Lists make me feel organized. Getting thoughts out of my head and on paper (or digital notebook) clears my mind and decreases the feeling of having a million things to remember and get done. I used to start each and every day with a fresh new to-do list. Every morning I would end up moving half of the items I didn’t get done the day before onto my daily list due to trying to squeeze too much in one day. Over the last few months I’ve been changing the way I make my lists and have ditched the daily to do list.
why a daily to do list can be bad
Every day you have high hopes for getting a lot crossed off your list so you jot down everything you’d like to get done for the day. What most people don’t realize is that they are stuffing their day with more than they can possibly do. If you sit down to make your list in the morning and are regularly moving things over from the previous day, you’re always going to be frustrated that you didn’t finish it the day before. Feeling like you failed the day before is not a good way to start the day.
keep your lists short(er)
I’m definitely one of those people who would like to write down every single thing I do each day so I can cross it off. But spending your days adding little things to your list is a waste of time. Instead if you’re about to write down something that will only take you 1-2 minutes, just get it done and move to the next thing. Adding something like “invoice client for 2 hours of design work” to your list when it’ll only take you one minute will only make your list longer and more daunting.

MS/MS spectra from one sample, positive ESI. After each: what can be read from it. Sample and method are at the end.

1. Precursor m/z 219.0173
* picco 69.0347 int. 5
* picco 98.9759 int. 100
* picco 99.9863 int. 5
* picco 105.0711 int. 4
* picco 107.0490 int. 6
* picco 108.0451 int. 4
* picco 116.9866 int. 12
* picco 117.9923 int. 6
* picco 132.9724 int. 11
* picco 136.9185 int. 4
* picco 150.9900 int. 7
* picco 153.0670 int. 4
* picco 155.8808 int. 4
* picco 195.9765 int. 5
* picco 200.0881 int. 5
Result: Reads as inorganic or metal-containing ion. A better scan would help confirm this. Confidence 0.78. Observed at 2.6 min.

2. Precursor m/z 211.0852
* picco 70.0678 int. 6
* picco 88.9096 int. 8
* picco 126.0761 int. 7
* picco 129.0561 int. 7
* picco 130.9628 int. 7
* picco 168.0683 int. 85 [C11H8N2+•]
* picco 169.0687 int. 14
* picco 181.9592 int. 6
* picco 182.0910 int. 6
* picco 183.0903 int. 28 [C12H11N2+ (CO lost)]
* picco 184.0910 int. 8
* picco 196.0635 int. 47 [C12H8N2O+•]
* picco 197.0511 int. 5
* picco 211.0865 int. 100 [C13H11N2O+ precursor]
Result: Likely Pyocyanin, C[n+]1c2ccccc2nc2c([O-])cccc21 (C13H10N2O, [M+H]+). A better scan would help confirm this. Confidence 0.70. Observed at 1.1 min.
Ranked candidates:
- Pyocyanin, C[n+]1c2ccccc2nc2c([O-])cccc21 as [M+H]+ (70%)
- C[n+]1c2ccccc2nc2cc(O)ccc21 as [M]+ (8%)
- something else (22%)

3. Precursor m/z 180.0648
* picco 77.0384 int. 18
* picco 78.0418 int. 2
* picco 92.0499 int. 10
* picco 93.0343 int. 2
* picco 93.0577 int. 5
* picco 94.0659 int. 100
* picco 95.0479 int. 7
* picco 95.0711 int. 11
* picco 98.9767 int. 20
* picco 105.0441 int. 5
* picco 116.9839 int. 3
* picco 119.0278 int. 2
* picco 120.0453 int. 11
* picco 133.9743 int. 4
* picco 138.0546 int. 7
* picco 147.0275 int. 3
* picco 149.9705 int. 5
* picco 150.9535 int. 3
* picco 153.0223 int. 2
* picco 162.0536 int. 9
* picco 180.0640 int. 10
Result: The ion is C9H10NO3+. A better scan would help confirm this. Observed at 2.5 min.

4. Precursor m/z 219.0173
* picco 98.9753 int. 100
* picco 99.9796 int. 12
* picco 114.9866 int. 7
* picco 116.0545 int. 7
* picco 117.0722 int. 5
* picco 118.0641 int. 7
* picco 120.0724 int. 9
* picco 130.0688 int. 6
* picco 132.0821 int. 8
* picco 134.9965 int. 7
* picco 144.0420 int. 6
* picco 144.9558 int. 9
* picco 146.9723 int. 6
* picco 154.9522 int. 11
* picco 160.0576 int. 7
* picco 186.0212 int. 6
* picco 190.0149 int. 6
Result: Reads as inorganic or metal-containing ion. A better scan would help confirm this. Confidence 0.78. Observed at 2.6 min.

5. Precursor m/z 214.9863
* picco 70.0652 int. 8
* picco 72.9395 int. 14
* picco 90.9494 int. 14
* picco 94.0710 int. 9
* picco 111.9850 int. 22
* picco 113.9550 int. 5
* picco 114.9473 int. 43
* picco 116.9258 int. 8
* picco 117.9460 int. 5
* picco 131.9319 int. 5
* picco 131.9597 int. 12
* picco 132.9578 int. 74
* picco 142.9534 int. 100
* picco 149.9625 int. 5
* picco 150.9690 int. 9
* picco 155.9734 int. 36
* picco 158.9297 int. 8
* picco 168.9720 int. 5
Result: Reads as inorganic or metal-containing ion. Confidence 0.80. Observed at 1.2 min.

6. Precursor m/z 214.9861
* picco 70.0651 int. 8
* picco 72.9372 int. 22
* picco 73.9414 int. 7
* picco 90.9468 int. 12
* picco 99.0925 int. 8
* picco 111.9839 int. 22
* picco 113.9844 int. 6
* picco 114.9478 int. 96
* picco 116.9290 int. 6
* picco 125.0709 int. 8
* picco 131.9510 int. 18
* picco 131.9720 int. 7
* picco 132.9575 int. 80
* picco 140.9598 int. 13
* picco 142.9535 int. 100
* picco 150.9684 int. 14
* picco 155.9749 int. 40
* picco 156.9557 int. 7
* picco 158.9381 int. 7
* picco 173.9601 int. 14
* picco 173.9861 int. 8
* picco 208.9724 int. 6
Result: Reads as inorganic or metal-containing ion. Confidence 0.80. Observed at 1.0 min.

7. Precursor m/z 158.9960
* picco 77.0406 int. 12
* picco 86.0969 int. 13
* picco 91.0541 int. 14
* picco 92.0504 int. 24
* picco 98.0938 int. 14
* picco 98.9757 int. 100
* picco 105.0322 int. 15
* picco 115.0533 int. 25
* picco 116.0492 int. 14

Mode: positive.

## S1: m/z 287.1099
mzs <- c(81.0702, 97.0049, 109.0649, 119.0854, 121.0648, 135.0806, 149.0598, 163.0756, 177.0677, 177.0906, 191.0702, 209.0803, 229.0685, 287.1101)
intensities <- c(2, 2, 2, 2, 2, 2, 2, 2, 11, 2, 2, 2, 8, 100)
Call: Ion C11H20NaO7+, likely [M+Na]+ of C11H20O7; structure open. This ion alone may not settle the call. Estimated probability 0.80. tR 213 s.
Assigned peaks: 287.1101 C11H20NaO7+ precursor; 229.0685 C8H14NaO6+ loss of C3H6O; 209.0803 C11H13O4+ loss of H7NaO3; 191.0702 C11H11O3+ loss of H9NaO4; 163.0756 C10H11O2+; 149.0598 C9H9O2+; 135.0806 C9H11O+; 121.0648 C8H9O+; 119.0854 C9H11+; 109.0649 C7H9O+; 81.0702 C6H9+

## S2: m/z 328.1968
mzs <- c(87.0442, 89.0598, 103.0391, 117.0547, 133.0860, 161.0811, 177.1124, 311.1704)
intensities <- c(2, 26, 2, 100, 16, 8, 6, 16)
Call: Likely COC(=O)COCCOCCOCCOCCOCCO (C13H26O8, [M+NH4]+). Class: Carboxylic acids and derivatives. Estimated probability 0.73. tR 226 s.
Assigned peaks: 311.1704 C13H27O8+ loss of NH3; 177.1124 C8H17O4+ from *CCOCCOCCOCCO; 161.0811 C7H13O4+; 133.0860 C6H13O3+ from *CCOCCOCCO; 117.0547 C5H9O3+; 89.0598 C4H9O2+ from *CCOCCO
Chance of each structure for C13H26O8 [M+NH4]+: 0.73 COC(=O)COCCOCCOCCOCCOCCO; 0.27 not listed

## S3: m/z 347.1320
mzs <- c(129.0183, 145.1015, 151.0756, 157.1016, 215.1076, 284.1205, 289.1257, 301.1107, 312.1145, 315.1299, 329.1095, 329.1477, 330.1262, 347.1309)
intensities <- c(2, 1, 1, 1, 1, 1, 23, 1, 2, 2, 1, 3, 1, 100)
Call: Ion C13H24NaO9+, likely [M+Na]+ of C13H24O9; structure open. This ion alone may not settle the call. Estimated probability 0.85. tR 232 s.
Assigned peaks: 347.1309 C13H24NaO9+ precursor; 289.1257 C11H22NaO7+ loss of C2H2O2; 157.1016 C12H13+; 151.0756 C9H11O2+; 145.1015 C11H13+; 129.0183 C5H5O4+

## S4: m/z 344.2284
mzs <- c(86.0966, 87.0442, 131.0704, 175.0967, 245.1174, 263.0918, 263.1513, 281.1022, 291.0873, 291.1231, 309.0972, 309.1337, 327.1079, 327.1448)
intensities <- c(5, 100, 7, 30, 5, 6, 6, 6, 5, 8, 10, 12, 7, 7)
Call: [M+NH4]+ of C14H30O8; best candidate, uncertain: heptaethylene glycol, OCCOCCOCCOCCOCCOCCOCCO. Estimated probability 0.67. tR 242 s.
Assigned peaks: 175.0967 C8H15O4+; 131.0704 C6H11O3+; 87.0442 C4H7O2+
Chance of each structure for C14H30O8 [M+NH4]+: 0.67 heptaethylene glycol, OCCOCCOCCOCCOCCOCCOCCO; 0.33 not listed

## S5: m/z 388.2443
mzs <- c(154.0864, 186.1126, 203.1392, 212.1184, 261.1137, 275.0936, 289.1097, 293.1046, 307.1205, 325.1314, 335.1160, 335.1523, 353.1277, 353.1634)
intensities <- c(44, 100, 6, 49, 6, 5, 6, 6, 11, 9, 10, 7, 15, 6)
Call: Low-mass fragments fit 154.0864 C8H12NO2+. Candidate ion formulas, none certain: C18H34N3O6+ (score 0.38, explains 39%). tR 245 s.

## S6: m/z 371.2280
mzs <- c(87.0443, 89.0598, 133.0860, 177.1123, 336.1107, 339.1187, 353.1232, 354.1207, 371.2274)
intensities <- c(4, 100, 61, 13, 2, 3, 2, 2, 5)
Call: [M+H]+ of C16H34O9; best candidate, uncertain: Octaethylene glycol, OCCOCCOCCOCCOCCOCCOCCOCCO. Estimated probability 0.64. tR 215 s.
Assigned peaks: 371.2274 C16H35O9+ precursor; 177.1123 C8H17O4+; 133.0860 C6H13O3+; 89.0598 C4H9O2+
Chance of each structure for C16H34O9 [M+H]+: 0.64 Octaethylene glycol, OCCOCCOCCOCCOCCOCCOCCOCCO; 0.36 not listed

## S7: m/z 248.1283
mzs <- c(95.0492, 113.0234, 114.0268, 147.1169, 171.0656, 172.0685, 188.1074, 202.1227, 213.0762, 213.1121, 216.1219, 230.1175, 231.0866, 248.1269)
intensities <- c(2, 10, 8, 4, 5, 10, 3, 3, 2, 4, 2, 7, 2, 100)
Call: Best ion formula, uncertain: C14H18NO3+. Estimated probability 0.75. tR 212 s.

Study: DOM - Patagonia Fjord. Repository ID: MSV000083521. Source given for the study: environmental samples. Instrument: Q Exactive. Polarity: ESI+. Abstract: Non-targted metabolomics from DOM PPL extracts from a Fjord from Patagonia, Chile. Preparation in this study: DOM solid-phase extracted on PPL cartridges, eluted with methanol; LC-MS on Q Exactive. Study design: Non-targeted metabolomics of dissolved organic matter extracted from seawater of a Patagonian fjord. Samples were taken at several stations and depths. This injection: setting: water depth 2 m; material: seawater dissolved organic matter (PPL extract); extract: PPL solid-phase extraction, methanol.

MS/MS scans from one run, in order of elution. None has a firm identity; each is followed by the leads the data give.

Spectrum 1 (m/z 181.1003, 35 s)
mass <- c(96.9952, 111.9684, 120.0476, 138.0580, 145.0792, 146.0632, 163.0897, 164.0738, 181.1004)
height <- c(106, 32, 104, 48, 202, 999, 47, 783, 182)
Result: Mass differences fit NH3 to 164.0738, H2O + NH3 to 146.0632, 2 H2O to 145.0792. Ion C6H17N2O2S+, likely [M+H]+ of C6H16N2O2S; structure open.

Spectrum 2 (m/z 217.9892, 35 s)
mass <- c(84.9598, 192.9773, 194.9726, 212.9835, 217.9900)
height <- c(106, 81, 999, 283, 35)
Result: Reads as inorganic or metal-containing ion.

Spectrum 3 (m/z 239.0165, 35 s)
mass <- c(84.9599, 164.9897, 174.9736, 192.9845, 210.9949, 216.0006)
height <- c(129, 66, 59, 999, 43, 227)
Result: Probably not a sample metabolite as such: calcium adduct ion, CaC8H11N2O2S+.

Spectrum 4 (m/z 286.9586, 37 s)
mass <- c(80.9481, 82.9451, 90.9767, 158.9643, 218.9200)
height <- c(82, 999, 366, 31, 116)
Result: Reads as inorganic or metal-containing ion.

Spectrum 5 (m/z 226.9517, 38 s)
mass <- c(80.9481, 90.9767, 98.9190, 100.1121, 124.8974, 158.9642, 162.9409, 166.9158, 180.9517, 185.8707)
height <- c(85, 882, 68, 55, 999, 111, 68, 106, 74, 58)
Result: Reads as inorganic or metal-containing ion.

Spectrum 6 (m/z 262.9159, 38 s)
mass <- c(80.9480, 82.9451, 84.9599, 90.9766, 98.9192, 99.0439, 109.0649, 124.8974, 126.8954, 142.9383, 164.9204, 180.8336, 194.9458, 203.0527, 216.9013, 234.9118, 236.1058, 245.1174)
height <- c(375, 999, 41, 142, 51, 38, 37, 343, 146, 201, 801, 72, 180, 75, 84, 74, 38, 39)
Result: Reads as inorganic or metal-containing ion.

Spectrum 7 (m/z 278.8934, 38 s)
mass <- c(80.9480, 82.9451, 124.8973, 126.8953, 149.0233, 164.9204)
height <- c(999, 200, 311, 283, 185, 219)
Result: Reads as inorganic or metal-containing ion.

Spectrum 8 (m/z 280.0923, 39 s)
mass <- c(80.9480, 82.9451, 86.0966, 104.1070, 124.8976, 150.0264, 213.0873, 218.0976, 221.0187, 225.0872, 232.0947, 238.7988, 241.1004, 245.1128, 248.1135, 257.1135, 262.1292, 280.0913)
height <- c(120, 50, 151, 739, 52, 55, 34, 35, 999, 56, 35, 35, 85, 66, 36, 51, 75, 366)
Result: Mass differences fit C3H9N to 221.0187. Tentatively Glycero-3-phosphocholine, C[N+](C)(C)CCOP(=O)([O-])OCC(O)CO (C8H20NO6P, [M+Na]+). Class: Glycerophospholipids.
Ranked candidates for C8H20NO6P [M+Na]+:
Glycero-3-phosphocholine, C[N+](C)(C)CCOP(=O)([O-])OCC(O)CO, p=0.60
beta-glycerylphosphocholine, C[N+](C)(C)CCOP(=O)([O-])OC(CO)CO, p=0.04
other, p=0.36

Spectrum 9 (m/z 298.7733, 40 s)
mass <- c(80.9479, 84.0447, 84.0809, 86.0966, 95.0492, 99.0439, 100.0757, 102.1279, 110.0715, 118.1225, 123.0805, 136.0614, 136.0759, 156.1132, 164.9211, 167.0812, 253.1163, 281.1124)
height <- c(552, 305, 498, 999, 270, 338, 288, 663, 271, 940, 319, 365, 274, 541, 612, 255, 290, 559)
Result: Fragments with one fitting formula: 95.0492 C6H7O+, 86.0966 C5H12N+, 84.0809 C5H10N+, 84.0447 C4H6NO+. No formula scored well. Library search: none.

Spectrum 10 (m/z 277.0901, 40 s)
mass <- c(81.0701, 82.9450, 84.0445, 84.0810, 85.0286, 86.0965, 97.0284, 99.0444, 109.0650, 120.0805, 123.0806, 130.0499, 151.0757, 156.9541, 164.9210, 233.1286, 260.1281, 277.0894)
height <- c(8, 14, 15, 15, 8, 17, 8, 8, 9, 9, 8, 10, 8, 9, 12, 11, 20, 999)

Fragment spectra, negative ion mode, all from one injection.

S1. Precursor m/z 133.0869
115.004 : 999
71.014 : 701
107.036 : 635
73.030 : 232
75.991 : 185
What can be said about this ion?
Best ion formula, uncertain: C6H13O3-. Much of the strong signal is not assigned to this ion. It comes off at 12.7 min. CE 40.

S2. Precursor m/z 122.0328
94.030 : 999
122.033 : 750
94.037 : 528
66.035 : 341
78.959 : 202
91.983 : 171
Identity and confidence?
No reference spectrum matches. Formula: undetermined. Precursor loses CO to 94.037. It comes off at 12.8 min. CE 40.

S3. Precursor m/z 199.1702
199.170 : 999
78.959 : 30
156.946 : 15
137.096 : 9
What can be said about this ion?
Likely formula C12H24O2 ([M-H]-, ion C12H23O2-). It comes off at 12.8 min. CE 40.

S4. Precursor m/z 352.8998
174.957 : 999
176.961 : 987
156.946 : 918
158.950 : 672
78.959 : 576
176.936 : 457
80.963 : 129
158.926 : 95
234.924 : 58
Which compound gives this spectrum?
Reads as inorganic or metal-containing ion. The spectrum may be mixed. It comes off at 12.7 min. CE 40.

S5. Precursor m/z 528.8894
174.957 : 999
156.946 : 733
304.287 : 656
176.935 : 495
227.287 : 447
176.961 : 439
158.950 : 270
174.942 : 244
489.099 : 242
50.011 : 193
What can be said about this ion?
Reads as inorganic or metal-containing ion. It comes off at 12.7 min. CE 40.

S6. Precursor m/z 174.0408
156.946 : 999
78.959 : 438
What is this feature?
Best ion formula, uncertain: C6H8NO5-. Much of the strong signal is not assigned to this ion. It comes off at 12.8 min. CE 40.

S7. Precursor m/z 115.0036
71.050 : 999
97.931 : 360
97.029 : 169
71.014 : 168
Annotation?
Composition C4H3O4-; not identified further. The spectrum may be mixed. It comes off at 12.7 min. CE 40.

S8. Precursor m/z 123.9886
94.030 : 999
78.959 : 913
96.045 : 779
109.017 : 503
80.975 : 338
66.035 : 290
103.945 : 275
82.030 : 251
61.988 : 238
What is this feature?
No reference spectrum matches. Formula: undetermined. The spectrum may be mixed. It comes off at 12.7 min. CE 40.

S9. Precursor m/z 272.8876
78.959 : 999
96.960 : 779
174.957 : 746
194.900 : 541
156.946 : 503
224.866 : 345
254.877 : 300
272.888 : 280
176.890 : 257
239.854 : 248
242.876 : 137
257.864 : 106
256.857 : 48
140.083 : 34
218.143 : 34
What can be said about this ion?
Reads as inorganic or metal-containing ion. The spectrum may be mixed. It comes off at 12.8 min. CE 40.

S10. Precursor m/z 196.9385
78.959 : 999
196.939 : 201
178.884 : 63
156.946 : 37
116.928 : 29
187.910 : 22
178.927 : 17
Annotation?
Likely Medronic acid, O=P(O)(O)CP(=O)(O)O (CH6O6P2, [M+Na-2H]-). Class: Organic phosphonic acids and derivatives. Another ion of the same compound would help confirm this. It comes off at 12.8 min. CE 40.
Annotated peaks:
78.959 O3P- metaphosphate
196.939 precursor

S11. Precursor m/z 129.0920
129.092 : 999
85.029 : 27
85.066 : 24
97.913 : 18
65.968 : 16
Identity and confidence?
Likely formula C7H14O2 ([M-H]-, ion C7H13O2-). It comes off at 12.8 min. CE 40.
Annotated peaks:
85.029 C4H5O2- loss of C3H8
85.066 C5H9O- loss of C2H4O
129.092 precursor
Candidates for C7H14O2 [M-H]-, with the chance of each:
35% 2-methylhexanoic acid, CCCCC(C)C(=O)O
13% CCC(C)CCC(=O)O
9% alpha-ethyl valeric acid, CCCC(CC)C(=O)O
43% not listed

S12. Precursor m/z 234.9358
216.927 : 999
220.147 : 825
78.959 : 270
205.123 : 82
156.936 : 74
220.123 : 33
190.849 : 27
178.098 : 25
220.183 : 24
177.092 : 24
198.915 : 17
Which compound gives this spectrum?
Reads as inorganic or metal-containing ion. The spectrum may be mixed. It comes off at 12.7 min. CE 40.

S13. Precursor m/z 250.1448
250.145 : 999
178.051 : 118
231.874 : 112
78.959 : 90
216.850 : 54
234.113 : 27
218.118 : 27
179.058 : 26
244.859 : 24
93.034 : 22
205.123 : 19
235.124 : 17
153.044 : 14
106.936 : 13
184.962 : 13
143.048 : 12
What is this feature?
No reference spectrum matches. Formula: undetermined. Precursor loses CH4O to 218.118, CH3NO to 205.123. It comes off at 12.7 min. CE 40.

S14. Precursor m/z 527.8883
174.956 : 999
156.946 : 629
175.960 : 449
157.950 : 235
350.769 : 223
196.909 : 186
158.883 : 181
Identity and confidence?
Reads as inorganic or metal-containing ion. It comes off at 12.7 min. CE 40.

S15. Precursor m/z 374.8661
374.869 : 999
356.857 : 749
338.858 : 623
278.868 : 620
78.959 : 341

create master lists
Rather than creating a new list everyday, keep master lists by class or project. I a master list each of my clients, my blog, my job at the rescue, house projects, etc. Each time I think of something that needs to get done, I add it to the correct master list. To track priority, I recommend starring the items that absolutely need to be done the soonest and crossing them out as soon as they’re done. Once everything that’s been starred has been crossed off, you can review your list again and add more stars. If you do this digitally (not with pen and paper) you can use a program like Wunderlist and you can just drag and drop them in the desired order. I use a combination of Wunderlist and Asana (clients and business).
keep a calendar
Most people keep some sort of a calendar, usually to schedule vacations and appointments. But I use my calendar much more than that. If I have something that needs to get done by a deadline or something that needs to be done regularly, I add that to my calendar. For example, I bill my clients on the 1st and 15th of each month, so rather than adding that to a master list, I add it to my google calendar with a reminder set to remind me the day before. Try to resist adding everything to your calendar to add deadlines, only add what’s really needed to be done by or on a certain day.
While I avoid a daily to do list, I still strive to set weekly and monthly goals. These are not 50 item long lists, but rather a short list of goals to meet each week and month. You can see my weekly goals here to see what I mean. These are just to keep myself generally on track, but not in a strict daily list sort of way. It’s also a great way to know where to focus your efforts and a little win when you complete your goals because you haven’t overloaded yourself.
I can tell you from experience that ditching my daily to do list has eased my constant sense of urgency and chaos. Do you keep a daily to do list? What are your tips for list keeping and productivity?
Stijn Heymans says
Love the article! Especially the focus on also including calendars, and going a bit away from using lists exclusively. At Sheldonize, we developed an application that does exactly that. It allows you to focus on what you want to get done this week or today and automatically schedules your tasks then today or this week. This all by taking into account meetings or deadlines you would have.